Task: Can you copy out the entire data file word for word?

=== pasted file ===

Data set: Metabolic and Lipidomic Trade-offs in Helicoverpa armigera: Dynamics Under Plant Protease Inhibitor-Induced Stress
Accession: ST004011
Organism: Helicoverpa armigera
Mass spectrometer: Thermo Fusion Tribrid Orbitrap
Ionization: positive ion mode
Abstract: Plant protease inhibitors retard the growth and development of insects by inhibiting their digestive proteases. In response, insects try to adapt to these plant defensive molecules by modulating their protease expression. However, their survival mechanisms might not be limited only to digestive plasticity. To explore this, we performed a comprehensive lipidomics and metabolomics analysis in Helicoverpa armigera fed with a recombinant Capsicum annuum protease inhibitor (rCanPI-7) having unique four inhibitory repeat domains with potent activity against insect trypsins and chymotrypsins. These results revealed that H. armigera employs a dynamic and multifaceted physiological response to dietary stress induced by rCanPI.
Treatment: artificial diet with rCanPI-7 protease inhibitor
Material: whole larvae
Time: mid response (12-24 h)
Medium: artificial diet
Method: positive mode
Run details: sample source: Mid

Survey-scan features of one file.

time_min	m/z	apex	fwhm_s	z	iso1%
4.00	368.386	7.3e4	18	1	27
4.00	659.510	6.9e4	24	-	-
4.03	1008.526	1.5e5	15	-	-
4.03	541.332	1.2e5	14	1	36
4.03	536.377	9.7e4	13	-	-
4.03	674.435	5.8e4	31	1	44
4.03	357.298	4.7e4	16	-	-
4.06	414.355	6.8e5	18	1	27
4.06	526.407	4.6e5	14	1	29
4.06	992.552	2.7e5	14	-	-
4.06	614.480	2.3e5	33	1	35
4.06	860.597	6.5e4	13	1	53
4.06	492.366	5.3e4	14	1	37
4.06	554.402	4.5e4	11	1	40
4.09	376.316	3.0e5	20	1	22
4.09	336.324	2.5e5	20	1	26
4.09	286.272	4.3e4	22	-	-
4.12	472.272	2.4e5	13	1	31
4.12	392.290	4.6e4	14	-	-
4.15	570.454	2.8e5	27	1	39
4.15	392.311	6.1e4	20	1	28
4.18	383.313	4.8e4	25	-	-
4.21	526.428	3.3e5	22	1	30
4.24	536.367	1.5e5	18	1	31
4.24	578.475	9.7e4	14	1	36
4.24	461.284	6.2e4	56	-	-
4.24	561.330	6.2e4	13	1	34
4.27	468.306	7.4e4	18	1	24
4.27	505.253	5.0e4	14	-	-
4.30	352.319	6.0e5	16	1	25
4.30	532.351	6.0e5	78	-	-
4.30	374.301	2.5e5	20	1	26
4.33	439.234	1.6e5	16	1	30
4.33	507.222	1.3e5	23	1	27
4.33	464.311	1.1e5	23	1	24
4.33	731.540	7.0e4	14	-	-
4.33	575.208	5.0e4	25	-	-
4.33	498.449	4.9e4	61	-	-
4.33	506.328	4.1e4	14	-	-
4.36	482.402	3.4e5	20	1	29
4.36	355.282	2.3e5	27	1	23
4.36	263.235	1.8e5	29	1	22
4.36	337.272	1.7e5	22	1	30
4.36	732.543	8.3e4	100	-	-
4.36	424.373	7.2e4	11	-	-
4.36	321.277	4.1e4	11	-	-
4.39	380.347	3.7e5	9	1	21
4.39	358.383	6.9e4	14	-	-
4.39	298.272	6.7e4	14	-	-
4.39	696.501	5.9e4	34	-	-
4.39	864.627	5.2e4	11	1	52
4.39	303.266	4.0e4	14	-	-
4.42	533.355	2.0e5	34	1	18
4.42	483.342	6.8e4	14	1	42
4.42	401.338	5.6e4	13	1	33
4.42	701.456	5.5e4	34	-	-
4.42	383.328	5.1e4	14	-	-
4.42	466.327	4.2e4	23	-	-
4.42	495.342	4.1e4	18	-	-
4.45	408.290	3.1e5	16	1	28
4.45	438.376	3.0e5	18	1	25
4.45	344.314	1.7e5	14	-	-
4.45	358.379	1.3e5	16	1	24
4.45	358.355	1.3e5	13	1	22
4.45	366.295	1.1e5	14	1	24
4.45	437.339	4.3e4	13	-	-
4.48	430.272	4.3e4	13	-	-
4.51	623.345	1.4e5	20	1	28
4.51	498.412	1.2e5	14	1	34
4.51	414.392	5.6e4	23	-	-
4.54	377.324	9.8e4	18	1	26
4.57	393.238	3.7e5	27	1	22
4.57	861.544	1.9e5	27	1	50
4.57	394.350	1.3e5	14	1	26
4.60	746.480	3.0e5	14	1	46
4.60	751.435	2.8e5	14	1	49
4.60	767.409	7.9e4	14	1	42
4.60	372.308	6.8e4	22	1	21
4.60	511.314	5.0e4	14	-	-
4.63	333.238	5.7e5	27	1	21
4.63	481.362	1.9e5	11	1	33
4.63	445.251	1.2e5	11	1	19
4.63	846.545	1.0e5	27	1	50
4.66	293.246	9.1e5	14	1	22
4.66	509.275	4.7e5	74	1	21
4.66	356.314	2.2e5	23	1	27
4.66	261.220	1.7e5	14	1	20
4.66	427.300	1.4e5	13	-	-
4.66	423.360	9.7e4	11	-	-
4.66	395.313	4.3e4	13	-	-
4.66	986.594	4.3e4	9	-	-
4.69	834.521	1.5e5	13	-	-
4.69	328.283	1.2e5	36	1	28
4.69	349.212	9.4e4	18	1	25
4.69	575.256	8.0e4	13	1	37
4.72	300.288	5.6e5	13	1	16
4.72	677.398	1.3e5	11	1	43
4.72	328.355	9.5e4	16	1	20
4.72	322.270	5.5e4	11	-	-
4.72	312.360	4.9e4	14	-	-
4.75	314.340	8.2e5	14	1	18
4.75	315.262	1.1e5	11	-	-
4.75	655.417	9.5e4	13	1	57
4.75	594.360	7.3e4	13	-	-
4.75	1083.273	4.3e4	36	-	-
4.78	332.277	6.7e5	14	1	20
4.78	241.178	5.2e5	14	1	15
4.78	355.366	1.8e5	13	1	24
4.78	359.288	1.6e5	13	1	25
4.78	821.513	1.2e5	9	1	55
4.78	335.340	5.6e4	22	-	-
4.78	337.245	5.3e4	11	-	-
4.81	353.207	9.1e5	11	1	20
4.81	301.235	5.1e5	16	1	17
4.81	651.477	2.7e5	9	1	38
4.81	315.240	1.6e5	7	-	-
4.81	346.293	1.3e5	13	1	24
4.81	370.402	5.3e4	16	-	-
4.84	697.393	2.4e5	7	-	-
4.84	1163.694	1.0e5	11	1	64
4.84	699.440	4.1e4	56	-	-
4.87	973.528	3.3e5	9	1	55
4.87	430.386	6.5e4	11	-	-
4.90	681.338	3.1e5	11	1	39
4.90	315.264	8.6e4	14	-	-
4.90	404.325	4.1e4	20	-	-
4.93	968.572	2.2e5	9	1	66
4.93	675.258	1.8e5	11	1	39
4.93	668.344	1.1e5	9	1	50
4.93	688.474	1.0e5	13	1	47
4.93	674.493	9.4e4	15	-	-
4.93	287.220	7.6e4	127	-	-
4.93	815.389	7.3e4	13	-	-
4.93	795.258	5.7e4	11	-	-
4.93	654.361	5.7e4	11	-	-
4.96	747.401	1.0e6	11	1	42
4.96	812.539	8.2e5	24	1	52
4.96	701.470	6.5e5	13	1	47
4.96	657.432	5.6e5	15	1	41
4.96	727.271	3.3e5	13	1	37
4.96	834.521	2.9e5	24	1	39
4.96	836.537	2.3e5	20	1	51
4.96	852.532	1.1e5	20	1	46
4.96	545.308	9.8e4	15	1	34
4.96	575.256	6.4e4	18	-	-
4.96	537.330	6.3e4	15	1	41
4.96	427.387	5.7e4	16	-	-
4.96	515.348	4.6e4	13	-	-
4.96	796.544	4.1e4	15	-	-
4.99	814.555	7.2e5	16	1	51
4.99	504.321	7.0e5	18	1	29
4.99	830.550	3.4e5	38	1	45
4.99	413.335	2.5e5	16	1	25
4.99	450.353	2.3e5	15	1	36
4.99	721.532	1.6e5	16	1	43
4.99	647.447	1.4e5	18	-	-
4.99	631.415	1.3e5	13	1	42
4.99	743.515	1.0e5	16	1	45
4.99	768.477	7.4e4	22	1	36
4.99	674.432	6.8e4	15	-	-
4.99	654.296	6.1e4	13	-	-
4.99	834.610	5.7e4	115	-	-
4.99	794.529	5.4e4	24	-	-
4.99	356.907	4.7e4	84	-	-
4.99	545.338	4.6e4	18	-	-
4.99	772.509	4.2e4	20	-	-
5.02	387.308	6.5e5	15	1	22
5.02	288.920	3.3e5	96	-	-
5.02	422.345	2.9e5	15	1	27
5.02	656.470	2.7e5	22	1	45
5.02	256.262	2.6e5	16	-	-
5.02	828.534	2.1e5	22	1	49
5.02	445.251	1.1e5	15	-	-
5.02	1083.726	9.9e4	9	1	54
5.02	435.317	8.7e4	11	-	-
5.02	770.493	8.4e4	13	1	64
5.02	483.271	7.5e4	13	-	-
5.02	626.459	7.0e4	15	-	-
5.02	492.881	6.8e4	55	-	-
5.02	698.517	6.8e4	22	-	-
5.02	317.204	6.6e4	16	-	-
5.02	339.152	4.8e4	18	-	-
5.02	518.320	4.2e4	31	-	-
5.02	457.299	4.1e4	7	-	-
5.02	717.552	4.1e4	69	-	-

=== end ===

Data set: Metabolic and Lipidomic Trade-offs in Helicoverpa armigera: Dynamics Under Plant Protease Inhibitor-Induced Stress
Accession: ST004011
Organism: Helicoverpa armigera
Mass spectrometer: Thermo Fusion Tribrid Orbitrap
Ionization: positive ion mode
Abstract: Plant protease inhibitors retard the growth and development of insects by inhibiting their digestive proteases. In response, insects try to adapt to these plant defensive molecules by modulating their protease expression. However, their survival mechanisms might not be limited only to digestive plasticity. To explore this, we performed a comprehensive lipidomics and metabolomics analysis in Helicoverpa armigera fed with a recombinant Capsicum annuum protease inhibitor (rCanPI-7) having unique four inhibitory repeat domains with potent activity against insect trypsins and chymotrypsins. These results revealed that H. armigera employs a dynamic and multifaceted physiological response to dietary stress induced by rCanPI.
Treatment: artificial diet with rCanPI-7 protease inhibitor
Material: whole larvae
Time: mid response (12-24 h)
Medium: artificial diet
Method: positive mode
Run details: sample source: Mid

Survey-scan features of one file.

time_min	m/z	apex	fwhm_s	z	iso1%
4.00	368.386	7.3e4	18	1	27
4.00	659.510	6.9e4	24	-	-
4.03	1008.526	1.5e5	15	-	-
4.03	541.332	1.2e5	14	1	36
4.03	536.377	9.7e4	13	-	-
4.03	674.435	5.8e4	31	1	44
4.03	357.298	4.7e4	16	-	-
4.06	414.355	6.8e5	18	1	27
4.06	526.407	4.6e5	14	1	29
4.06	992.552	2.7e5	14	-	-
4.06	614.480	2.3e5	33	1	35
4.06	860.597	6.5e4	13	1	53
4.06	492.366	5.3e4	14	1	37
4.06	554.402	4.5e4	11	1	40
4.09	376.316	3.0e5	20	1	22
4.09	336.324	2.5e5	20	1	26
4.09	286.272	4.3e4	22	-	-
4.12	472.272	2.4e5	13	1	31
4.12	392.290	4.6e4	14	-	-
4.15	570.454	2.8e5	27	1	39
4.15	392.311	6.1e4	20	1	28
4.18	383.313	4.8e4	25	-	-
4.21	526.428	3.3e5	22	1	30
4.24	536.367	1.5e5	18	1	31
4.24	578.475	9.7e4	14	1	36
4.24	461.284	6.2e4	56	-	-
4.24	561.330	6.2e4	13	1	34
4.27	468.306	7.4e4	18	1	24
4.27	505.253	5.0e4	14	-	-
4.30	352.319	6.0e5	16	1	25
4.30	532.351	6.0e5	78	-	-
4.30	374.301	2.5e5	20	1	26
4.33	439.234	1.6e5	16	1	30
4.33	507.222	1.3e5	23	1	27
4.33	464.311	1.1e5	23	1	24
4.33	731.540	7.0e4	14	-	-
4.33	575.208	5.0e4	25	-	-
4.33	498.449	4.9e4	61	-	-
4.33	506.328	4.1e4	14	-	-
4.36	482.402	3.4e5	20	1	29
4.36	355.282	2.3e5	27	1	23
4.36	263.235	1.8e5	29	1	22
4.36	337.272	1.7e5	22	1	30
4.36	732.543	8.3e4	100	-	-
4.36	424.373	7.2e4	11	-	-
4.36	321.277	4.1e4	11	-	-
4.39	380.347	3.7e5	9	1	21
4.39	358.383	6.9e4	14	-	-
4.39	298.272	6.7e4	14	-	-
4.39	696.501	5.9e4	34	-	-
4.39	864.627	5.2e4	11	1	52
4.39	303.266	4.0e4	14	-	-
4.42	533.355	2.0e5	34	1	18
4.42	483.342	6.8e4	14	1	42
4.42	401.338	5.6e4	13	1	33
4.42	701.456	5.5e4	34	-	-
4.42	383.328	5.1e4	14	-	-
4.42	466.327	4.2e4	23	-	-
4.42	495.342	4.1e4	18	-	-
4.45	408.290	3.1e5	16	1	28
4.45	438.376	3.0e5	18	1	25
4.45	344.314	1.7e5	14	-	-
4.45	358.379	1.3e5	16	1	24
4.45	358.355	1.3e5	13	1	22
4.45	366.295	1.1e5	14	1	24
4.45	437.339	4.3e4	13	-	-
4.48	430.272	4.3e4	13	-	-
4.51	623.345	1.4e5	20	1	28
4.51	498.412	1.2e5	14	1	34
4.51	414.392	5.6e4	23	-	-
4.54	377.324	9.8e4	18	1	26
4.57	393.238	3.7e5	27	1	22
4.57	861.544	1.9e5	27	1	50
4.57	394.350	1.3e5	14	1	26
4.60	746.480	3.0e5	14	1	46
4.60	751.435	2.8e5	14	1	49
4.60	767.409	7.9e4	14	1	42
4.60	372.308	6.8e4	22	1	21
4.60	511.314	5.0e4	14	-	-
4.63	333.238	5.7e5	27	1	21
4.63	481.362	1.9e5	11	1	33
4.63	445.251	1.2e5	11	1	19
4.63	846.545	1.0e5	27	1	50
4.66	293.246	9.1e5	14	1	22
4.66	509.275	4.7e5	74	1	21
4.66	356.314	2.2e5	23	1	27
4.66	261.220	1.7e5	14	1	20
4.66	427.300	1.4e5	13	-	-
4.66	423.360	9.7e4	11	-	-
4.66	395.313	4.3e4	13	-	-
4.66	986.594	4.3e4	9	-	-
4.69	834.521	1.5e5	13	-	-
4.69	328.283	1.2e5	36	1	28
4.69	349.212	9.4e4	18	1	25
4.69	575.256	8.0e4	13	1	37
4.72	300.288	5.6e5	13	1	16
4.72	677.398	1.3e5	11	1	43
4.72	328.355	9.5e4	16	1	20
4.72	322.270	5.5e4	11	-	-
4.72	312.360	4.9e4	14	-	-
4.75	314.340	8.2e5	14	1	18
4.75	315.262	1.1e5	11	-	-
4.75	655.417	9.5e4	13	1	57
4.75	594.360	7.3e4	13	-	-
4.75	1083.273	4.3e4	36	-	-
4.78	332.277	6.7e5	14	1	20
4.78	241.178	5.2e5	14	1	15
4.78	355.366	1.8e5	13	1	24
4.78	359.288	1.6e5	13	1	25
4.78	821.513	1.2e5	9	1	55
4.78	335.340	5.6e4	22	-	-
4.78	337.245	5.3e4	11	-	-
4.81	353.207	9.1e5	11	1	20
4.81	301.235	5.1e5	16	1	17
4.81	651.477	2.7e5	9	1	38
4.81	315.240	1.6e5	7	-	-
4.81	346.293	1.3e5	13	1	24
4.81	370.402	5.3e4	16	-	-
4.84	697.393	2.4e5	7	-	-
4.84	1163.694	1.0e5	11	1	64
4.84	699.440	4.1e4	56	-	-
4.87	973.528	3.3e5	9	1	55
4.87	430.386	6.5e4	11	-	-
4.90	681.338	3.1e5	11	1	39
4.90	315.264	8.6e4	14	-	-
4.90	404.325	4.1e4	20	-	-
4.93	968.572	2.2e5	9	1	66
4.93	675.258	1.8e5	11	1	39
4.93	668.344	1.1e5	9	1	50
4.93	688.474	1.0e5	13	1	47
4.93	674.493	9.4e4	15	-	-
4.93	287.220	7.6e4	127	-	-
4.93	815.389	7.3e4	13	-	-
4.93	795.258	5.7e4	11	-	-
4.93	654.361	5.7e4	11	-	-
4.96	747.401	1.0e6	11	1	42
4.96	812.539	8.2e5	24	1	52
4.96	701.470	6.5e5	13	1	47
4.96	657.432	5.6e5	15	1	41
4.96	727.271	3.3e5	13	1	37
4.96	834.521	2.9e5	24	1	39
4.96	836.537	2.3e5	20	1	51
4.96	852.532	1.1e5	20	1	46
4.96	545.308	9.8e4	15	1	34
4.96	575.256	6.4e4	18	-	-
4.96	537.330	6.3e4	15	1	41
4.96	427.387	5.7e4	16	-	-
4.96	515.348	4.6e4	13	-	-
4.96	796.544	4.1e4	15	-	-
4.99	814.555	7.2e5	16	1	51
4.99	504.321	7.0e5	18	1	29
4.99	830.550	3.4e5	38	1	45
4.99	413.335	2.5e5	16	1	25
4.99	450.353	2.3e5	15	1	36
4.99	721.532	1.6e5	16	1	43
4.99	647.447	1.4e5	18	-	-
4.99	631.415	1.3e5	13	1	42
4.99	743.515	1.0e5	16	1	45
4.99	768.477	7.4e4	22	1	36
4.99	674.432	6.8e4	15	-	-
4.99	654.296	6.1e4	13	-	-
4.99	834.610	5.7e4	115	-	-
4.99	794.529	5.4e4	24	-	-
4.99	356.907	4.7e4	84	-	-
4.99	545.338	4.6e4	18	-	-
4.99	772.509	4.2e4	20	-	-
5.02	387.308	6.5e5	15	1	22
5.02	288.920	3.3e5	96	-	-
5.02	422.345	2.9e5	15	1	27
5.02	656.470	2.7e5	22	1	45
5.02	256.262	2.6e5	16	-	-
5.02	828.534	2.1e5	22	1	49
5.02	445.251	1.1e5	15	-	-
5.02	1083.726	9.9e4	9	1	54
5.02	435.317	8.7e4	11	-	-
5.02	770.493	8.4e4	13	1	64
5.02	483.271	7.5e4	13	-	-
5.02	626.459	7.0e4	15	-	-
5.02	492.881	6.8e4	55	-	-
5.02	698.517	6.8e4	22	-	-
5.02	317.204	6.6e4	16	-	-
5.02	339.152	4.8e4	18	-	-
5.02	518.320	4.2e4	31	-	-
5.02	457.299	4.1e4	7	-	-
5.02	717.552	4.1e4	69	-	-